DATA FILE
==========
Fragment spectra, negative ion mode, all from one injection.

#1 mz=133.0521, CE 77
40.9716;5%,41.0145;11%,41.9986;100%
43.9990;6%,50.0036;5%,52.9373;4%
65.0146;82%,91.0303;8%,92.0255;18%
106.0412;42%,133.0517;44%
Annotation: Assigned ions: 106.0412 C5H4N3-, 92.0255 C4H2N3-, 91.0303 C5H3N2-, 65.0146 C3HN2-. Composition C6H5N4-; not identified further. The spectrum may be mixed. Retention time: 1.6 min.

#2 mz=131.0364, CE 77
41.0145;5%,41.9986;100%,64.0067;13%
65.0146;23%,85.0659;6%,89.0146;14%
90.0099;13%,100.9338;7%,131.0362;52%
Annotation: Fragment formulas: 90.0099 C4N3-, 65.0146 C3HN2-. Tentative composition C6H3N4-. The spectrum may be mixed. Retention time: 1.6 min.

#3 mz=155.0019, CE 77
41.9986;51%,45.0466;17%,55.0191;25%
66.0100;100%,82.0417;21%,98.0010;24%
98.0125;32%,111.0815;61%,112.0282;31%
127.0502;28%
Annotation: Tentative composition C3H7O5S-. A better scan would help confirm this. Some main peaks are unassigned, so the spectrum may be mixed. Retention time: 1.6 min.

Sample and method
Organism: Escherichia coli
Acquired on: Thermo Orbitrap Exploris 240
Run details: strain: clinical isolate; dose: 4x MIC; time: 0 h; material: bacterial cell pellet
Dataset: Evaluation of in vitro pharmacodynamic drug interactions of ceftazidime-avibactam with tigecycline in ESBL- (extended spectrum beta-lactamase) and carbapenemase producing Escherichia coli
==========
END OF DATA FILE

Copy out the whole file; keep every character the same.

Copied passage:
Fragment spectra, negative ion mode, all from one injection.

#1 mz=133.0521, CE 77
40.9716;5%,41.0145;11%,41.9986;100%
43.9990;6%,50.0036;5%,52.9373;4%
65.0146;82%,91.0303;8%,92.0255;18%
106.0412;42%,133.0517;44%
Annotation: Assigned ions: 106.0412 C5H4N3-, 92.0255 C4H2N3-, 91.0303 C5H3N2-, 65.0146 C3HN2-. Composition C6H5N4-; not identified further. The spectrum may be mixed. Retention time: 1.6 min.

#2 mz=131.0364, CE 77
41.0145;5%,41.9986;100%,64.0067;13%
65.0146;23%,85.0659;6%,89.0146;14%
90.0099;13%,100.9338;7%,131.0362;52%
Annotation: Fragment formulas: 90.0099 C4N3-, 65.0146 C3HN2-. Tentative composition C6H3N4-. The spectrum may be mixed. Retention time: 1.6 min.

#3 mz=155.0019, CE 77
41.9986;51%,45.0466;17%,55.0191;25%
66.0100;100%,82.0417;21%,98.0010;24%
98.0125;32%,111.0815;61%,112.0282;31%
127.0502;28%
Annotation: Tentative composition C3H7O5S-. A better scan would help confirm this. Some main peaks are unassigned, so the spectrum may be mixed. Retention time: 1.6 min.

Sample and method
Organism: Escherichia coli
Acquired on: Thermo Orbitrap Exploris 240
Run details: strain: clinical isolate; dose: 4x MIC; time: 0 h; material: bacterial cell pellet
Dataset: Evaluation of in vitro pharmacodynamic drug interactions of ceftazidime-avibactam with tigecycline in ESBL- (extended spectrum beta-lactamase) and carbapenemase producing Escherichia coli